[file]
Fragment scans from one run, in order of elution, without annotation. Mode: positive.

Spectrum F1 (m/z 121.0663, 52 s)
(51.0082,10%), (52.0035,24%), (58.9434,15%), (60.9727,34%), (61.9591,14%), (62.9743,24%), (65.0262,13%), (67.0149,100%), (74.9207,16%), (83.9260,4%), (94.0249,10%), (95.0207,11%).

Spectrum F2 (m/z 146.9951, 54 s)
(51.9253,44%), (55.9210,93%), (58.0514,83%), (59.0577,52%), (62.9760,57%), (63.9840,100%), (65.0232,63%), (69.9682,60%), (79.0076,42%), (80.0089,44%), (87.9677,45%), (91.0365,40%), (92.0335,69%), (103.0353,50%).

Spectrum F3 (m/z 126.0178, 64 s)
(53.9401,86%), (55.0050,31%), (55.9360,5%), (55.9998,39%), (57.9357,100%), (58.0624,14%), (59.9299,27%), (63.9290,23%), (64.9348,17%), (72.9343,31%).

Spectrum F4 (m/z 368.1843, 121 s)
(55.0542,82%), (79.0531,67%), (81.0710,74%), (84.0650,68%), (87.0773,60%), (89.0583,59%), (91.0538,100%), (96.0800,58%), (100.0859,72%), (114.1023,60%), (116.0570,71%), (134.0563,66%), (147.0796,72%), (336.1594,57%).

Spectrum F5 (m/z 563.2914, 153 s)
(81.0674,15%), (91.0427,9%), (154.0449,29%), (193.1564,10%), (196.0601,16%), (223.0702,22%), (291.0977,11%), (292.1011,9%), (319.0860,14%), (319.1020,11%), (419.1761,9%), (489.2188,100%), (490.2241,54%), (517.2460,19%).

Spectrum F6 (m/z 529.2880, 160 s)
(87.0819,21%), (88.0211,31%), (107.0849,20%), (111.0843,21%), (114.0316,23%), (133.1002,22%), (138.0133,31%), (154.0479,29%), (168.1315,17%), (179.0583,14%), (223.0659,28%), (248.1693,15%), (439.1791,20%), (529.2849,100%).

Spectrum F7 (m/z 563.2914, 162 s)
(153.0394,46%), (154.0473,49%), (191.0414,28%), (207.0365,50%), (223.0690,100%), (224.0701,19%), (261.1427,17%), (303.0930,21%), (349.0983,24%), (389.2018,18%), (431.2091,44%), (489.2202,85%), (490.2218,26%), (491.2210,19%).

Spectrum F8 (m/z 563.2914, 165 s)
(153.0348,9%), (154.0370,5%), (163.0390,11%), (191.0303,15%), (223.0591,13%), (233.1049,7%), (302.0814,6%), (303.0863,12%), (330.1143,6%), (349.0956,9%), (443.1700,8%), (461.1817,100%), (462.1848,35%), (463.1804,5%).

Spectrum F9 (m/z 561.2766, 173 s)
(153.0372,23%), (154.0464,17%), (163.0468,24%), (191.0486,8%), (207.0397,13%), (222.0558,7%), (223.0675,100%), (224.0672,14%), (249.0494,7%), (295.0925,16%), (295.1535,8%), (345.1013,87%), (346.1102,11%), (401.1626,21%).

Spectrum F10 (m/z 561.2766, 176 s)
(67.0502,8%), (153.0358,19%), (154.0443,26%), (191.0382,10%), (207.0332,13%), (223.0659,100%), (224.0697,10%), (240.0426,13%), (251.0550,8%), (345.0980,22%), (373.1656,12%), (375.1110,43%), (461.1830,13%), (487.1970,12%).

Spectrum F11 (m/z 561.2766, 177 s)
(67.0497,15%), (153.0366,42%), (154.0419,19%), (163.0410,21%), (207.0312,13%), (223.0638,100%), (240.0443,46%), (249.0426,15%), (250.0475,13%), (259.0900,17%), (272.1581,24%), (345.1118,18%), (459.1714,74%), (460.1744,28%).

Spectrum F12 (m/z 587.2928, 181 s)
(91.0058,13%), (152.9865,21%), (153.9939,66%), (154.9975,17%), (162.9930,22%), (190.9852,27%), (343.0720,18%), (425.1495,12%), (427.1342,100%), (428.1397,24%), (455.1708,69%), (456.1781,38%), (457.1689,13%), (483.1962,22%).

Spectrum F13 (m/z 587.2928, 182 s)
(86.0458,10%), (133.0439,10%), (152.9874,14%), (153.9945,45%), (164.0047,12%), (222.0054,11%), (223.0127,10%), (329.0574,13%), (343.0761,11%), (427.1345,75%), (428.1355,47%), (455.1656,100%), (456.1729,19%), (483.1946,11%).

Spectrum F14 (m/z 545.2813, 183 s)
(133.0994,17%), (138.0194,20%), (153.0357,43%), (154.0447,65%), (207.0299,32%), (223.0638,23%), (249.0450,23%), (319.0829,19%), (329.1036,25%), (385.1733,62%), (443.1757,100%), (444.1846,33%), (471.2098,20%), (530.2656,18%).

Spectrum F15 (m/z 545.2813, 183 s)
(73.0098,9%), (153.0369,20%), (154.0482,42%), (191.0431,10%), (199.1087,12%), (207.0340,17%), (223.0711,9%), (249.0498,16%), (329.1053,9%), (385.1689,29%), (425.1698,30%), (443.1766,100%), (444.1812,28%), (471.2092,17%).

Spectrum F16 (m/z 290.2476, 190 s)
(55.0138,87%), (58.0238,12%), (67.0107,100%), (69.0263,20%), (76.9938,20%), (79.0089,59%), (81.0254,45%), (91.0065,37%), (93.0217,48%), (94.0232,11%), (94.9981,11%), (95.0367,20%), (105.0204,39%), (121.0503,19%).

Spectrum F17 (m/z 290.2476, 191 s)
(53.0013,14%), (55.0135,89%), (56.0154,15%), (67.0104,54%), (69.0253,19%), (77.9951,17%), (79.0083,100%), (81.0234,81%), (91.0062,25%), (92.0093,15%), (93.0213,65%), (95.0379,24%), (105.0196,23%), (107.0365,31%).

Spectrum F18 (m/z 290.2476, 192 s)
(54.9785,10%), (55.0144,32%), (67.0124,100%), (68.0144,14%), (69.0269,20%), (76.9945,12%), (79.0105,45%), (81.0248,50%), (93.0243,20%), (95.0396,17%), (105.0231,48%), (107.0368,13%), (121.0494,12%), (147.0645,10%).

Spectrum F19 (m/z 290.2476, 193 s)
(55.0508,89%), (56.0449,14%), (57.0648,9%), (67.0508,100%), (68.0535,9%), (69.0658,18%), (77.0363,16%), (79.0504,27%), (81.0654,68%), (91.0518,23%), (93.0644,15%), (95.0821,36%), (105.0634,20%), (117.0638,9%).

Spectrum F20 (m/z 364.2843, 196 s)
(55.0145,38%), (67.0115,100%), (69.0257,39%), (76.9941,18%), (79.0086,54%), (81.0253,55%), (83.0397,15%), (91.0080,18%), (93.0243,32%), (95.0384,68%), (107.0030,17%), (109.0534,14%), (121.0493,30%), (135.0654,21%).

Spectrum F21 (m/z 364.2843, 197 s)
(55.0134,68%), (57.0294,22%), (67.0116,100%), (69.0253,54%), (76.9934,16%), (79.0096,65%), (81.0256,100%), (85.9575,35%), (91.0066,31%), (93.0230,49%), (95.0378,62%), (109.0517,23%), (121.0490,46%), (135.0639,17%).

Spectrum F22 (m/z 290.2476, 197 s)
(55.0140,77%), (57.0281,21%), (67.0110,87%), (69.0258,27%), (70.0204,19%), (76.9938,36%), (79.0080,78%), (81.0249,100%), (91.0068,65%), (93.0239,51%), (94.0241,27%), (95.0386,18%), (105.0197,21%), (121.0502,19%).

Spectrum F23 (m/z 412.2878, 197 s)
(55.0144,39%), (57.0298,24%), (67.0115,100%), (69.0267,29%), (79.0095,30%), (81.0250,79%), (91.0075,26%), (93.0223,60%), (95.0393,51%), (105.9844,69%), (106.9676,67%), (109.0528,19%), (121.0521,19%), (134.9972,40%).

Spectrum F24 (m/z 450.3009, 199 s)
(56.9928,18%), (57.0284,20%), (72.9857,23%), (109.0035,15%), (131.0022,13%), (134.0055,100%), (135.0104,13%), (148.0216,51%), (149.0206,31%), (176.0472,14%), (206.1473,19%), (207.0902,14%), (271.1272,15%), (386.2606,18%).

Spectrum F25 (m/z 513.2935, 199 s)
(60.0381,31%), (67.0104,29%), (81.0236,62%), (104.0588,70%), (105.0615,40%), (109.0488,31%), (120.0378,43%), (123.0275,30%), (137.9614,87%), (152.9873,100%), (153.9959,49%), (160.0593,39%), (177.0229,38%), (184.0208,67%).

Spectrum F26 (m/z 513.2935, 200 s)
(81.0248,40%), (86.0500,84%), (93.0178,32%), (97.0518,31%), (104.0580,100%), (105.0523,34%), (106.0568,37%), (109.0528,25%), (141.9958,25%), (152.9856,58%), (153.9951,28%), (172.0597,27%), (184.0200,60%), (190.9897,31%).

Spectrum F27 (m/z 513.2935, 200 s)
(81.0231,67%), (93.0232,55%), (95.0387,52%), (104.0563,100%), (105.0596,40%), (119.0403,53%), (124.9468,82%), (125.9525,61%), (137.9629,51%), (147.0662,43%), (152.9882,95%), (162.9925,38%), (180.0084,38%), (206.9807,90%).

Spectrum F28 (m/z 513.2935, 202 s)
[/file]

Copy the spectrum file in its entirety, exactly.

Fragment scans from one run, in order of elution, without annotation. Mode: positive.

Spectrum F1 (m/z 121.0663, 52 s)
(51.0082,10%), (52.0035,24%), (58.9434,15%), (60.9727,34%), (61.9591,14%), (62.9743,24%), (65.0262,13%), (67.0149,100%), (74.9207,16%), (83.9260,4%), (94.0249,10%), (95.0207,11%).

Spectrum F2 (m/z 146.9951, 54 s)
(51.9253,44%), (55.9210,93%), (58.0514,83%), (59.0577,52%), (62.9760,57%), (63.9840,100%), (65.0232,63%), (69.9682,60%), (79.0076,42%), (80.0089,44%), (87.9677,45%), (91.0365,40%), (92.0335,69%), (103.0353,50%).

Spectrum F3 (m/z 126.0178, 64 s)
(53.9401,86%), (55.0050,31%), (55.9360,5%), (55.9998,39%), (57.9357,100%), (58.0624,14%), (59.9299,27%), (63.9290,23%), (64.9348,17%), (72.9343,31%).

Spectrum F4 (m/z 368.1843, 121 s)
(55.0542,82%), (79.0531,67%), (81.0710,74%), (84.0650,68%), (87.0773,60%), (89.0583,59%), (91.0538,100%), (96.0800,58%), (100.0859,72%), (114.1023,60%), (116.0570,71%), (134.0563,66%), (147.0796,72%), (336.1594,57%).

Spectrum F5 (m/z 563.2914, 153 s)
(81.0674,15%), (91.0427,9%), (154.0449,29%), (193.1564,10%), (196.0601,16%), (223.0702,22%), (291.0977,11%), (292.1011,9%), (319.0860,14%), (319.1020,11%), (419.1761,9%), (489.2188,100%), (490.2241,54%), (517.2460,19%).

Spectrum F6 (m/z 529.2880, 160 s)
(87.0819,21%), (88.0211,31%), (107.0849,20%), (111.0843,21%), (114.0316,23%), (133.1002,22%), (138.0133,31%), (154.0479,29%), (168.1315,17%), (179.0583,14%), (223.0659,28%), (248.1693,15%), (439.1791,20%), (529.2849,100%).

Spectrum F7 (m/z 563.2914, 162 s)
(153.0394,46%), (154.0473,49%), (191.0414,28%), (207.0365,50%), (223.0690,100%), (224.0701,19%), (261.1427,17%), (303.0930,21%), (349.0983,24%), (389.2018,18%), (431.2091,44%), (489.2202,85%), (490.2218,26%), (491.2210,19%).

Spectrum F8 (m/z 563.2914, 165 s)
(153.0348,9%), (154.0370,5%), (163.0390,11%), (191.0303,15%), (223.0591,13%), (233.1049,7%), (302.0814,6%), (303.0863,12%), (330.1143,6%), (349.0956,9%), (443.1700,8%), (461.1817,100%), (462.1848,35%), (463.1804,5%).

Spectrum F9 (m/z 561.2766, 173 s)
(153.0372,23%), (154.0464,17%), (163.0468,24%), (191.0486,8%), (207.0397,13%), (222.0558,7%), (223.0675,100%), (224.0672,14%), (249.0494,7%), (295.0925,16%), (295.1535,8%), (345.1013,87%), (346.1102,11%), (401.1626,21%).

Spectrum F10 (m/z 561.2766, 176 s)
(67.0502,8%), (153.0358,19%), (154.0443,26%), (191.0382,10%), (207.0332,13%), (223.0659,100%), (224.0697,10%), (240.0426,13%), (251.0550,8%), (345.0980,22%), (373.1656,12%), (375.1110,43%), (461.1830,13%), (487.1970,12%).

Spectrum F11 (m/z 561.2766, 177 s)
(67.0497,15%), (153.0366,42%), (154.0419,19%), (163.0410,21%), (207.0312,13%), (223.0638,100%), (240.0443,46%), (249.0426,15%), (250.0475,13%), (259.0900,17%), (272.1581,24%), (345.1118,18%), (459.1714,74%), (460.1744,28%).

Spectrum F12 (m/z 587.2928, 181 s)
(91.0058,13%), (152.9865,21%), (153.9939,66%), (154.9975,17%), (162.9930,22%), (190.9852,27%), (343.0720,18%), (425.1495,12%), (427.1342,100%), (428.1397,24%), (455.1708,69%), (456.1781,38%), (457.1689,13%), (483.1962,22%).

Spectrum F13 (m/z 587.2928, 182 s)
(86.0458,10%), (133.0439,10%), (152.9874,14%), (153.9945,45%), (164.0047,12%), (222.0054,11%), (223.0127,10%), (329.0574,13%), (343.0761,11%), (427.1345,75%), (428.1355,47%), (455.1656,100%), (456.1729,19%), (483.1946,11%).

Spectrum F14 (m/z 545.2813, 183 s)
(133.0994,17%), (138.0194,20%), (153.0357,43%), (154.0447,65%), (207.0299,32%), (223.0638,23%), (249.0450,23%), (319.0829,19%), (329.1036,25%), (385.1733,62%), (443.1757,100%), (444.1846,33%), (471.2098,20%), (530.2656,18%).

Spectrum F15 (m/z 545.2813, 183 s)
(73.0098,9%), (153.0369,20%), (154.0482,42%), (191.0431,10%), (199.1087,12%), (207.0340,17%), (223.0711,9%), (249.0498,16%), (329.1053,9%), (385.1689,29%), (425.1698,30%), (443.1766,100%), (444.1812,28%), (471.2092,17%).

Spectrum F16 (m/z 290.2476, 190 s)
(55.0138,87%), (58.0238,12%), (67.0107,100%), (69.0263,20%), (76.9938,20%), (79.0089,59%), (81.0254,45%), (91.0065,37%), (93.0217,48%), (94.0232,11%), (94.9981,11%), (95.0367,20%), (105.0204,39%), (121.0503,19%).

Spectrum F17 (m/z 290.2476, 191 s)
(53.0013,14%), (55.0135,89%), (56.0154,15%), (67.0104,54%), (69.0253,19%), (77.9951,17%), (79.0083,100%), (81.0234,81%), (91.0062,25%), (92.0093,15%), (93.0213,65%), (95.0379,24%), (105.0196,23%), (107.0365,31%).

Spectrum F18 (m/z 290.2476, 192 s)
(54.9785,10%), (55.0144,32%), (67.0124,100%), (68.0144,14%), (69.0269,20%), (76.9945,12%), (79.0105,45%), (81.0248,50%), (93.0243,20%), (95.0396,17%), (105.0231,48%), (107.0368,13%), (121.0494,12%), (147.0645,10%).

Spectrum F19 (m/z 290.2476, 193 s)
(55.0508,89%), (56.0449,14%), (57.0648,9%), (67.0508,100%), (68.0535,9%), (69.0658,18%), (77.0363,16%), (79.0504,27%), (81.0654,68%), (91.0518,23%), (93.0644,15%), (95.0821,36%), (105.0634,20%), (117.0638,9%).

Spectrum F20 (m/z 364.2843, 196 s)
(55.0145,38%), (67.0115,100%), (69.0257,39%), (76.9941,18%), (79.0086,54%), (81.0253,55%), (83.0397,15%), (91.0080,18%), (93.0243,32%), (95.0384,68%), (107.0030,17%), (109.0534,14%), (121.0493,30%), (135.0654,21%).

Spectrum F21 (m/z 364.2843, 197 s)
(55.0134,68%), (57.0294,22%), (67.0116,100%), (69.0253,54%), (76.9934,16%), (79.0096,65%), (81.0256,100%), (85.9575,35%), (91.0066,31%), (93.0230,49%), (95.0378,62%), (109.0517,23%), (121.0490,46%), (135.0639,17%).

Spectrum F22 (m/z 290.2476, 197 s)
(55.0140,77%), (57.0281,21%), (67.0110,87%), (69.0258,27%), (70.0204,19%), (76.9938,36%), (79.0080,78%), (81.0249,100%), (91.0068,65%), (93.0239,51%), (94.0241,27%), (95.0386,18%), (105.0197,21%), (121.0502,19%).

Spectrum F23 (m/z 412.2878, 197 s)
(55.0144,39%), (57.0298,24%), (67.0115,100%), (69.0267,29%), (79.0095,30%), (81.0250,79%), (91.0075,26%), (93.0223,60%), (95.0393,51%), (105.9844,69%), (106.9676,67%), (109.0528,19%), (121.0521,19%), (134.9972,40%).

Spectrum F24 (m/z 450.3009, 199 s)
(56.9928,18%), (57.0284,20%), (72.9857,23%), (109.0035,15%), (131.0022,13%), (134.0055,100%), (135.0104,13%), (148.0216,51%), (149.0206,31%), (176.0472,14%), (206.1473,19%), (207.0902,14%), (271.1272,15%), (386.2606,18%).

Spectrum F25 (m/z 513.2935, 199 s)
(60.0381,31%), (67.0104,29%), (81.0236,62%), (104.0588,70%), (105.0615,40%), (109.0488,31%), (120.0378,43%), (123.0275,30%), (137.9614,87%), (152.9873,100%), (153.9959,49%), (160.0593,39%), (177.0229,38%), (184.0208,67%).

Spectrum F26 (m/z 513.2935, 200 s)
(81.0248,40%), (86.0500,84%), (93.0178,32%), (97.0518,31%), (104.0580,100%), (105.0523,34%), (106.0568,37%), (109.0528,25%), (141.9958,25%), (152.9856,58%), (153.9951,28%), (172.0597,27%), (184.0200,60%), (190.9897,31%).

Spectrum F27 (m/z 513.2935, 200 s)
(81.0231,67%), (93.0232,55%), (95.0387,52%), (104.0563,100%), (105.0596,40%), (119.0403,53%), (124.9468,82%), (125.9525,61%), (137.9629,51%), (147.0662,43%), (152.9882,95%), (162.9925,38%), (180.0084,38%), (206.9807,90%).

Spectrum F28 (m/z 513.2935, 202 s)